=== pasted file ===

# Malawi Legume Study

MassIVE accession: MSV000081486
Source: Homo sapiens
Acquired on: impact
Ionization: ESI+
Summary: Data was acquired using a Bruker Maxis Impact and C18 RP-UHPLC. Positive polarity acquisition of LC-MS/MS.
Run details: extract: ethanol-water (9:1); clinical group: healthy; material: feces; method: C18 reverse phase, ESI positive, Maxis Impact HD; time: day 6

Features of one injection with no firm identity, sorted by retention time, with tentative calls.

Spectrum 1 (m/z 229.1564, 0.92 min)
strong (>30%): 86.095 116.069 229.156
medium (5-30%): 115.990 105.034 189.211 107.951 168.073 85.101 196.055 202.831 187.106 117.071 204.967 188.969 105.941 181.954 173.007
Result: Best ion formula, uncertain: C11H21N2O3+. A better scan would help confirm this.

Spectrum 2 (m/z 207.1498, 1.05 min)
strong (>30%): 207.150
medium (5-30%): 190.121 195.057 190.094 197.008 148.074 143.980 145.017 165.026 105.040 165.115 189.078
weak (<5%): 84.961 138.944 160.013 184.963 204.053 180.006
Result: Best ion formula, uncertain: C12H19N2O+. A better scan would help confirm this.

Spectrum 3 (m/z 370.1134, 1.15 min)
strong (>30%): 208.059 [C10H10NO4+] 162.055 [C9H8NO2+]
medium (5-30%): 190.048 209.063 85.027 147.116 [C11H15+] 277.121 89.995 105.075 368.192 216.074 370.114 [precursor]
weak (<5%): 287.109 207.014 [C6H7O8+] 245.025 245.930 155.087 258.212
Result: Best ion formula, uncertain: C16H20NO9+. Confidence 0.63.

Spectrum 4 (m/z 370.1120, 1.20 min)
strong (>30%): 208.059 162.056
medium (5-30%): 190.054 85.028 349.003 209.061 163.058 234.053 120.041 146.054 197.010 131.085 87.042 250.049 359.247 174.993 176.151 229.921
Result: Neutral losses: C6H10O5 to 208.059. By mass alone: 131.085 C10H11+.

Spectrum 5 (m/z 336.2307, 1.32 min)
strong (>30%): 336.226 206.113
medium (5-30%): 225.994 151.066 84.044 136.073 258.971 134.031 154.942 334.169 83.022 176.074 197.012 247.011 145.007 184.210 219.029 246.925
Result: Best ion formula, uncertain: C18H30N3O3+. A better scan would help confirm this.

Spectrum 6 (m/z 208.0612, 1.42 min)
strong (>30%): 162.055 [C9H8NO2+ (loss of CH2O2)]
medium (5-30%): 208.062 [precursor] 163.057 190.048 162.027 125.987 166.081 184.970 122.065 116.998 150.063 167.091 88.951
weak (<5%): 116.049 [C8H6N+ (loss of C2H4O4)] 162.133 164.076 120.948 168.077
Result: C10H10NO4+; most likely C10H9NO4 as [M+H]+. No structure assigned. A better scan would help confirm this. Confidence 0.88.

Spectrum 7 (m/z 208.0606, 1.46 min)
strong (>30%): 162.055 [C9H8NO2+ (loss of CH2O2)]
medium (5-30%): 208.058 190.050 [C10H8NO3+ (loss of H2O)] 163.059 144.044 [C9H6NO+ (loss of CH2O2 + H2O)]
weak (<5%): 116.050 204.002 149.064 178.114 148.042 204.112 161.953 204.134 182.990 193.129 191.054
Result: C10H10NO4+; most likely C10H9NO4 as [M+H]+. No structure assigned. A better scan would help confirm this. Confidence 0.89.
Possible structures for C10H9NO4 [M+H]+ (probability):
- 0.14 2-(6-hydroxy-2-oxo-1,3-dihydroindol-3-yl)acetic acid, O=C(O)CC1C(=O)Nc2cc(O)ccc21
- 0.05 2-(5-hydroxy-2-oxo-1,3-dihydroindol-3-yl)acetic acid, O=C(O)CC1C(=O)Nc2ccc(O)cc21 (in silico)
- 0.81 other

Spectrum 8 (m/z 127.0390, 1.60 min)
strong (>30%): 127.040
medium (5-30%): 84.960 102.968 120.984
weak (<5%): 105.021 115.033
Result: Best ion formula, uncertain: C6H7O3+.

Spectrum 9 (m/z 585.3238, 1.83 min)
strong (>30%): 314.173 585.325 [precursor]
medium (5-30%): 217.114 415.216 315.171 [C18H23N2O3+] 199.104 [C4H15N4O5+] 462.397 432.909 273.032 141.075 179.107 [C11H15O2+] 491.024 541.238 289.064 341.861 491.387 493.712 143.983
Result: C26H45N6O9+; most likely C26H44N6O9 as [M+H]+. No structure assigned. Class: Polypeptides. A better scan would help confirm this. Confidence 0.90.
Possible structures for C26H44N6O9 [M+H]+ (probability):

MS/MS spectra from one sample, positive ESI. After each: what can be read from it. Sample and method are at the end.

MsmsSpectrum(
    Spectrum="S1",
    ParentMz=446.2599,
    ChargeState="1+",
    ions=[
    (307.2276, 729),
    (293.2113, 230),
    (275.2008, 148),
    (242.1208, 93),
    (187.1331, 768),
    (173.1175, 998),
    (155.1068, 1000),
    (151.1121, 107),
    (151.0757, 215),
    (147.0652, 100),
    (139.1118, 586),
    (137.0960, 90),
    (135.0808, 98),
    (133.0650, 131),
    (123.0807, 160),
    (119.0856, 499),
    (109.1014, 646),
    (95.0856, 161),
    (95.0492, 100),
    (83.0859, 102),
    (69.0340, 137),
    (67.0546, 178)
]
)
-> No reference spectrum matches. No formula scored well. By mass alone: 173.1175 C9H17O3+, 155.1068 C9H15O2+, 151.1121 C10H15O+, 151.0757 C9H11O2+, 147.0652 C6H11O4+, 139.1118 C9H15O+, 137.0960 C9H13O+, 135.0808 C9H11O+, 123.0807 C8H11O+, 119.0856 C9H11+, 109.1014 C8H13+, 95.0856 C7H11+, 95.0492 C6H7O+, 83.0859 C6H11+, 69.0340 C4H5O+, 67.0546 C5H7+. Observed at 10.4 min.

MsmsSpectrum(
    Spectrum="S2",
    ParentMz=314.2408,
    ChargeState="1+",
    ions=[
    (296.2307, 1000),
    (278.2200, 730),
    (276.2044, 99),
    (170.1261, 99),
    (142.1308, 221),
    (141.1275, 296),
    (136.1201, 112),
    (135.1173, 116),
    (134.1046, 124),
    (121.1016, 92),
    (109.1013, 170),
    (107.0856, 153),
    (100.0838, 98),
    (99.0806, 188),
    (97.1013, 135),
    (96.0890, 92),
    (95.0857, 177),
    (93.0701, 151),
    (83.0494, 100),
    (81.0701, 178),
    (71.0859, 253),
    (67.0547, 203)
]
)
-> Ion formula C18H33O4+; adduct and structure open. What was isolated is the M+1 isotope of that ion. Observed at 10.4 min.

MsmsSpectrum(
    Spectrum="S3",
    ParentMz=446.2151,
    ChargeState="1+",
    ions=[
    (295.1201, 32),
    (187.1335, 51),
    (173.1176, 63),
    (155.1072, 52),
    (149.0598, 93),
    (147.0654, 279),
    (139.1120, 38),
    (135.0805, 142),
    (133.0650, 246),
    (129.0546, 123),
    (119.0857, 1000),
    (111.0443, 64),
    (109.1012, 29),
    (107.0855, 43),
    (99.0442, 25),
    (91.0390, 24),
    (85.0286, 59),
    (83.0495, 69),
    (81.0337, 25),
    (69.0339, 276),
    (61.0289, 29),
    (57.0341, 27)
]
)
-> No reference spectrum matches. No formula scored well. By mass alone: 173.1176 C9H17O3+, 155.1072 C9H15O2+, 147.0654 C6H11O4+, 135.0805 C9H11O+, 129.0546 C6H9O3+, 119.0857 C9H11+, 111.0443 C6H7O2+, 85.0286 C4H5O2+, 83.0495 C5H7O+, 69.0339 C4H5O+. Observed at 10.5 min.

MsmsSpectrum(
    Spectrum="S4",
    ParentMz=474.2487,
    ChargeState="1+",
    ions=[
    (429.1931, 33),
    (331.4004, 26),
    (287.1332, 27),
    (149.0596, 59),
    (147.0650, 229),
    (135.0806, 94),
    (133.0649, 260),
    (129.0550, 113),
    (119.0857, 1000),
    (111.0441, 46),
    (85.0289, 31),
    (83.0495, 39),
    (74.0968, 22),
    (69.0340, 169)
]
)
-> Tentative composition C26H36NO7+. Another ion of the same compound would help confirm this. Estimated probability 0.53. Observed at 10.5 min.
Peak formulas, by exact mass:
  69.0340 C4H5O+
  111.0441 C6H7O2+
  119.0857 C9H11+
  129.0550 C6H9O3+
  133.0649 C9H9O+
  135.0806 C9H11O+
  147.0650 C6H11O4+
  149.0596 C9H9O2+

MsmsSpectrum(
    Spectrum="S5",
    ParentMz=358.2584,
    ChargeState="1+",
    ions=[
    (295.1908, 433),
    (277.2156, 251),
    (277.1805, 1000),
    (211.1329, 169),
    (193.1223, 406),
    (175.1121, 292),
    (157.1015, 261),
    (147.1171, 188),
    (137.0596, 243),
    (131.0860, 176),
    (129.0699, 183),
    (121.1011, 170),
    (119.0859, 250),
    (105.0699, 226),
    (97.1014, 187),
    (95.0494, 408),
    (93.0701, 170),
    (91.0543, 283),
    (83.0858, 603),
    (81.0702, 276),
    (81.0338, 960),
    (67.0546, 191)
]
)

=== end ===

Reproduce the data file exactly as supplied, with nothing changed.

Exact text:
# Malawi Legume Study

MassIVE accession: MSV000081486
Source: Homo sapiens
Acquired on: impact
Ionization: ESI+
Summary: Data was acquired using a Bruker Maxis Impact and C18 RP-UHPLC. Positive polarity acquisition of LC-MS/MS.
Run details: extract: ethanol-water (9:1); clinical group: healthy; material: feces; method: C18 reverse phase, ESI positive, Maxis Impact HD; time: day 6

Features of one injection with no firm identity, sorted by retention time, with tentative calls.

Spectrum 1 (m/z 229.1564, 0.92 min)
strong (>30%): 86.095 116.069 229.156
medium (5-30%): 115.990 105.034 189.211 107.951 168.073 85.101 196.055 202.831 187.106 117.071 204.967 188.969 105.941 181.954 173.007
Result: Best ion formula, uncertain: C11H21N2O3+. A better scan would help confirm this.

Spectrum 2 (m/z 207.1498, 1.05 min)
strong (>30%): 207.150
medium (5-30%): 190.121 195.057 190.094 197.008 148.074 143.980 145.017 165.026 105.040 165.115 189.078
weak (<5%): 84.961 138.944 160.013 184.963 204.053 180.006
Result: Best ion formula, uncertain: C12H19N2O+. A better scan would help confirm this.

Spectrum 3 (m/z 370.1134, 1.15 min)
strong (>30%): 208.059 [C10H10NO4+] 162.055 [C9H8NO2+]
medium (5-30%): 190.048 209.063 85.027 147.116 [C11H15+] 277.121 89.995 105.075 368.192 216.074 370.114 [precursor]
weak (<5%): 287.109 207.014 [C6H7O8+] 245.025 245.930 155.087 258.212
Result: Best ion formula, uncertain: C16H20NO9+. Confidence 0.63.

Spectrum 4 (m/z 370.1120, 1.20 min)
strong (>30%): 208.059 162.056
medium (5-30%): 190.054 85.028 349.003 209.061 163.058 234.053 120.041 146.054 197.010 131.085 87.042 250.049 359.247 174.993 176.151 229.921
Result: Neutral losses: C6H10O5 to 208.059. By mass alone: 131.085 C10H11+.

Spectrum 5 (m/z 336.2307, 1.32 min)
strong (>30%): 336.226 206.113
medium (5-30%): 225.994 151.066 84.044 136.073 258.971 134.031 154.942 334.169 83.022 176.074 197.012 247.011 145.007 184.210 219.029 246.925
Result: Best ion formula, uncertain: C18H30N3O3+. A better scan would help confirm this.

Spectrum 6 (m/z 208.0612, 1.42 min)
strong (>30%): 162.055 [C9H8NO2+ (loss of CH2O2)]
medium (5-30%): 208.062 [precursor] 163.057 190.048 162.027 125.987 166.081 184.970 122.065 116.998 150.063 167.091 88.951
weak (<5%): 116.049 [C8H6N+ (loss of C2H4O4)] 162.133 164.076 120.948 168.077
Result: C10H10NO4+; most likely C10H9NO4 as [M+H]+. No structure assigned. A better scan would help confirm this. Confidence 0.88.

Spectrum 7 (m/z 208.0606, 1.46 min)
strong (>30%): 162.055 [C9H8NO2+ (loss of CH2O2)]
medium (5-30%): 208.058 190.050 [C10H8NO3+ (loss of H2O)] 163.059 144.044 [C9H6NO+ (loss of CH2O2 + H2O)]
weak (<5%): 116.050 204.002 149.064 178.114 148.042 204.112 161.953 204.134 182.990 193.129 191.054
Result: C10H10NO4+; most likely C10H9NO4 as [M+H]+. No structure assigned. A better scan would help confirm this. Confidence 0.89.
Possible structures for C10H9NO4 [M+H]+ (probability):
- 0.14 2-(6-hydroxy-2-oxo-1,3-dihydroindol-3-yl)acetic acid, O=C(O)CC1C(=O)Nc2cc(O)ccc21
- 0.05 2-(5-hydroxy-2-oxo-1,3-dihydroindol-3-yl)acetic acid, O=C(O)CC1C(=O)Nc2ccc(O)cc21 (in silico)
- 0.81 other

Spectrum 8 (m/z 127.0390, 1.60 min)
strong (>30%): 127.040
medium (5-30%): 84.960 102.968 120.984
weak (<5%): 105.021 115.033
Result: Best ion formula, uncertain: C6H7O3+.

Spectrum 9 (m/z 585.3238, 1.83 min)
strong (>30%): 314.173 585.325 [precursor]
medium (5-30%): 217.114 415.216 315.171 [C18H23N2O3+] 199.104 [C4H15N4O5+] 462.397 432.909 273.032 141.075 179.107 [C11H15O2+] 491.024 541.238 289.064 341.861 491.387 493.712 143.983
Result: C26H45N6O9+; most likely C26H44N6O9 as [M+H]+. No structure assigned. Class: Polypeptides. A better scan would help confirm this. Confidence 0.90.
Possible structures for C26H44N6O9 [M+H]+ (probability):

MS/MS spectra from one sample, positive ESI. After each: what can be read from it. Sample and method are at the end.

MsmsSpectrum(
    Spectrum="S1",
    ParentMz=446.2599,
    ChargeState="1+",
    ions=[
    (307.2276, 729),
    (293.2113, 230),
    (275.2008, 148),
    (242.1208, 93),
    (187.1331, 768),
    (173.1175, 998),
    (155.1068, 1000),
    (151.1121, 107),
    (151.0757, 215),
    (147.0652, 100),
    (139.1118, 586),
    (137.0960, 90),
    (135.0808, 98),
    (133.0650, 131),
    (123.0807, 160),
    (119.0856, 499),
    (109.1014, 646),
    (95.0856, 161),
    (95.0492, 100),
    (83.0859, 102),
    (69.0340, 137),
    (67.0546, 178)
]
)
-> No reference spectrum matches. No formula scored well. By mass alone: 173.1175 C9H17O3+, 155.1068 C9H15O2+, 151.1121 C10H15O+, 151.0757 C9H11O2+, 147.0652 C6H11O4+, 139.1118 C9H15O+, 137.0960 C9H13O+, 135.0808 C9H11O+, 123.0807 C8H11O+, 119.0856 C9H11+, 109.1014 C8H13+, 95.0856 C7H11+, 95.0492 C6H7O+, 83.0859 C6H11+, 69.0340 C4H5O+, 67.0546 C5H7+. Observed at 10.4 min.

MsmsSpectrum(
    Spectrum="S2",
    ParentMz=314.2408,
    ChargeState="1+",
    ions=[
    (296.2307, 1000),
    (278.2200, 730),
    (276.2044, 99),
    (170.1261, 99),
    (142.1308, 221),
    (141.1275, 296),
    (136.1201, 112),
    (135.1173, 116),
    (134.1046, 124),
    (121.1016, 92),
    (109.1013, 170),
    (107.0856, 153),
    (100.0838, 98),
    (99.0806, 188),
    (97.1013, 135),
    (96.0890, 92),
    (95.0857, 177),
    (93.0701, 151),
    (83.0494, 100),
    (81.0701, 178),
    (71.0859, 253),
    (67.0547, 203)
]
)
-> Ion formula C18H33O4+; adduct and structure open. What was isolated is the M+1 isotope of that ion. Observed at 10.4 min.

MsmsSpectrum(
    Spectrum="S3",
    ParentMz=446.2151,
    ChargeState="1+",
    ions=[
    (295.1201, 32),
    (187.1335, 51),
    (173.1176, 63),
    (155.1072, 52),
    (149.0598, 93),
    (147.0654, 279),
    (139.1120, 38),
    (135.0805, 142),
    (133.0650, 246),
    (129.0546, 123),
    (119.0857, 1000),
    (111.0443, 64),
    (109.1012, 29),
    (107.0855, 43),
    (99.0442, 25),
    (91.0390, 24),
    (85.0286, 59),
    (83.0495, 69),
    (81.0337, 25),
    (69.0339, 276),
    (61.0289, 29),
    (57.0341, 27)
]
)
-> No reference spectrum matches. No formula scored well. By mass alone: 173.1176 C9H17O3+, 155.1072 C9H15O2+, 147.0654 C6H11O4+, 135.0805 C9H11O+, 129.0546 C6H9O3+, 119.0857 C9H11+, 111.0443 C6H7O2+, 85.0286 C4H5O2+, 83.0495 C5H7O+, 69.0339 C4H5O+. Observed at 10.5 min.

MsmsSpectrum(
    Spectrum="S4",
    ParentMz=474.2487,
    ChargeState="1+",
    ions=[
    (429.1931, 33),
    (331.4004, 26),
    (287.1332, 27),
    (149.0596, 59),
    (147.0650, 229),
    (135.0806, 94),
    (133.0649, 260),
    (129.0550, 113),
    (119.0857, 1000),
    (111.0441, 46),
    (85.0289, 31),
    (83.0495, 39),
    (74.0968, 22),
    (69.0340, 169)
]
)
-> Tentative composition C26H36NO7+. Another ion of the same compound would help confirm this. Estimated probability 0.53. Observed at 10.5 min.
Peak formulas, by exact mass:
  69.0340 C4H5O+
  111.0441 C6H7O2+
  119.0857 C9H11+
  129.0550 C6H9O3+
  133.0649 C9H9O+
  135.0806 C9H11O+
  147.0650 C6H11O4+
  149.0596 C9H9O2+

MsmsSpectrum(
    Spectrum="S5",
    ParentMz=358.2584,
    ChargeState="1+",
    ions=[
    (295.1908, 433),
    (277.2156, 251),
    (277.1805, 1000),
    (211.1329, 169),
    (193.1223, 406),
    (175.1121, 292),
    (157.1015, 261),
    (147.1171, 188),
    (137.0596, 243),
    (131.0860, 176),
    (129.0699, 183),
    (121.1011, 170),
    (119.0859, 250),
    (105.0699, 226),
    (97.1014, 187),
    (95.0494, 408),
    (93.0701, 170),
    (91.0543, 283),
    (83.0858, 603),
    (81.0702, 276),
    (81.0338, 960),
    (67.0546, 191)
]
)